Edward F. Krieg, Jr. is a statistician who has been at NIOSH since 1987. He joined the Center for Workers’ Compensation Studies in 2019. Prior to that he was in the Division of Biomedical and Behavioral Science and the Division of Applied Research and Technology. Edward has an MS and PhD in Psychology from Tulane University in New Orleans, Louisiana. He has an MBA from Xavier University in Cincinnati, Ohio.
Goals & Mission
Strategic Goal 1:
Intermediate Goal 1.1
Understand the uses and limitations of workers’ compensation systems for research and surveillance of work-related health conditions
- Inform NIOSH staff and public health partners on workers’ compensation systems and procedures. This includes training on administrative, institutional, and legal variations that affect claim filing and acceptance. Information may be provided through:
- development of a workers’ compensation primer
- study of successful state models and partnerships
- meetings on identified areas of need such as loss prevention
- insurance certification programs
- Develop a broad understanding of the workers’ compensation insurance market by
- documenting private insurers catering to specific industry sectors
- developing collaborations with commercial workers’ compensation insurance carriers
Intermediate Goal 1.2
Existing state-level workers’ compensation data are analyzed and the results are used to identify research and intervention priorities
- NIOSH, state departments of health, state workers’ compensation agencies, and workers’ compensation organizations such as NCCI and IAIABC will partner to:
- Identify state workers’ compensation programs with sufficiently robust data to characterize occupational conditions and costs associated with lost-time and medical only workers’ compensation cases over a period of years
- Conduct analyses of state level data for health conditions and costs to identify intervention priorities
- Develop state-level indicators for the burden of occupational injuries and illnesses using data from state workers’ compensation agencies
- Compare workers’ compensation record systems with other data reported by states on occupational injuries and illnesses to estimate total numbers and rates
- Develop ways of classifying injuries and illnesses that better correspond with the purposes of surveillance and research. For example, develop ways to use text fields in the first reports of injury or other fields to gain insight into the causes of injuries and illnesses.
- Understand the relationship between WC data and the BLS annual survey. Summarize the existing body of work and frame additional research based on the limitations and advantages of each.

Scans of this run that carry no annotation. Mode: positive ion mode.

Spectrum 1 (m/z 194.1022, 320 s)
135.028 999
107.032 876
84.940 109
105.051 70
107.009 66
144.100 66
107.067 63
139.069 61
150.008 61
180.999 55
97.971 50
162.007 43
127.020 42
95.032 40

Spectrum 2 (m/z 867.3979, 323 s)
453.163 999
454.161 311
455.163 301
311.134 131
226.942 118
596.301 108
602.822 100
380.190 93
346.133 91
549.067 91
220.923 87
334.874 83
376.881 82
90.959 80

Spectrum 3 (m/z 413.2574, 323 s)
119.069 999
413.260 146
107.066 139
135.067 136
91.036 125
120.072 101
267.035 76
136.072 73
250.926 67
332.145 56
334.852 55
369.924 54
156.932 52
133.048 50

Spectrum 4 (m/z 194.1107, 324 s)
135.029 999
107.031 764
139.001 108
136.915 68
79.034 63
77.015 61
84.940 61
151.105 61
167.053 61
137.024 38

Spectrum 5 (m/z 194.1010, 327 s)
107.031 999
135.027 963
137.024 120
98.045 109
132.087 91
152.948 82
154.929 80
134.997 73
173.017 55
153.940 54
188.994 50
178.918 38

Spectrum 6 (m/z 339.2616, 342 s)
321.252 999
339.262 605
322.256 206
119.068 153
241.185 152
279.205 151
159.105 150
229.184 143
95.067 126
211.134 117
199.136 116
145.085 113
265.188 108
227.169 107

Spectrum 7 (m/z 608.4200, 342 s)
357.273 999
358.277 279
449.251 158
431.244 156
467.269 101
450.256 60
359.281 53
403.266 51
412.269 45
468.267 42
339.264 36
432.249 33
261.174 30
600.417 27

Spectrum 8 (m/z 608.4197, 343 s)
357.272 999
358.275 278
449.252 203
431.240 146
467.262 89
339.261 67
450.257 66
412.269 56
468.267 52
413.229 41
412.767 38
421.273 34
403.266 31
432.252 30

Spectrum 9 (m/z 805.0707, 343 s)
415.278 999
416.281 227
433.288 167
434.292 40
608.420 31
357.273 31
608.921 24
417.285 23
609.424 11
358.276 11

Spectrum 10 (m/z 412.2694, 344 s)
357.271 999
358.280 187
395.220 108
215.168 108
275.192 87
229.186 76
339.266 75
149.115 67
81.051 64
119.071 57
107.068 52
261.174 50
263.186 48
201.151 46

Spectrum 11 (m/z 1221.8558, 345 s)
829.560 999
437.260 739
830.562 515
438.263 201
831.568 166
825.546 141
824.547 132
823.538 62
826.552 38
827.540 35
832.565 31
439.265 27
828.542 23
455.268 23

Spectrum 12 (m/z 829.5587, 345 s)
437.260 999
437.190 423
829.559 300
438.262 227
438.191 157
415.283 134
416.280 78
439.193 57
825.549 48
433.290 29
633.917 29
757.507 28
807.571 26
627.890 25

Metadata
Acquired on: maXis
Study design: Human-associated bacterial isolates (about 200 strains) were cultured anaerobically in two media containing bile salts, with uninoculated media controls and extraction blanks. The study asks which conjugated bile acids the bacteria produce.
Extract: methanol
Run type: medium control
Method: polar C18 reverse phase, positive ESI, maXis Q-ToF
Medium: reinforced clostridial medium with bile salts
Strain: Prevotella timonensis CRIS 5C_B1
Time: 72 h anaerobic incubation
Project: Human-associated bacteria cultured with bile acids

- Measure the direct cost burden of occupational injury and illness as reflected through lost-time and medical only workers’ compensation claims.
- Understand and develop methods to link workers’ compensation data to state unemployment insurance data to estimate rates based on the number of employed workers.
Intermediate Goal 1.3
Integrate key workers’ compensation data with electronic medical record systems
- Promote adoption of uniform coding standards and the recording of information useful for tracking in workers’ compensation record systems such as injury/illness nature, source, event, exposure, part of body, and detailed diagnoses (e.g. International Classification of Disease, ICD9-10), use of personal protective equipment, incident description, injured worker gender, hire date, occupation, age, and number of dependents.
For example, there are already data elements for part of body, nature of injury, and cause of Injury, shared by both IAIABC for FROI/SROI, and WCIO for unit statistical reporting in a large number of states. Unit statistical data is the audited exposure, premium, and loss information for a workers’ compensation policy.
- Encourage continued use of accepted health information technology standards to interface electronic workers’ compensation medical records and personal electronic health records with appropriate restrictions to protect the patient’s non-work-related medical information
For example, there is already a strong use of standards in medical data. When NCCI developed their Medical Data Call, they relied on national medical coding standards already established, such as: HIPAA (Health Insurance Portability and Accountability Act), and Current Procedural Terminology (CPT) codes set by the American Medical Association (AMA).
Strategic Goal 2:
Intermediate Goal 2.1
Characterize occupational injury and illness risk, severity, and cost using workers’ compensation data across states, industries, size of employers, and occupations
- Characterize risks for occupational injuries and illnesses across risk classifications, industries and occupations by utilizing the workers’ compensation claims data, loss prevention records, and related program information. This includes identifying workers’ compensation data sets with sufficient data quality to characterize risk. Key resources may include:
- first and subsequent reports of injury
- transactional claims history
- medical treatments and guidelines
- administrative processes
- litigation reports
- benefit payments and lost-time duration
- Link workers’ compensation data with group medical (non-workers’ compensation health insurance) and other data. This linkage is important to investigate occupational condition cost-shifting between workers’ compensation and group health plans.
- Evaluate the relationships among workers’ compensation costs and other economic factors and those of other health and social insurance programs that result from occupational injuries, illnesses and fatalities
- Conduct intervention research and activities to address identified occupational conditions or hazards
- Continue to develop and test crosswalks between insurance industry and public health coding systems for industry and occupation [e.g. NCCI manual classes versus North American Industry Classification System (NAICS) and Standard Occupational Classification (SOC)], and for injury and illness nature, event or exposure, source, and part of body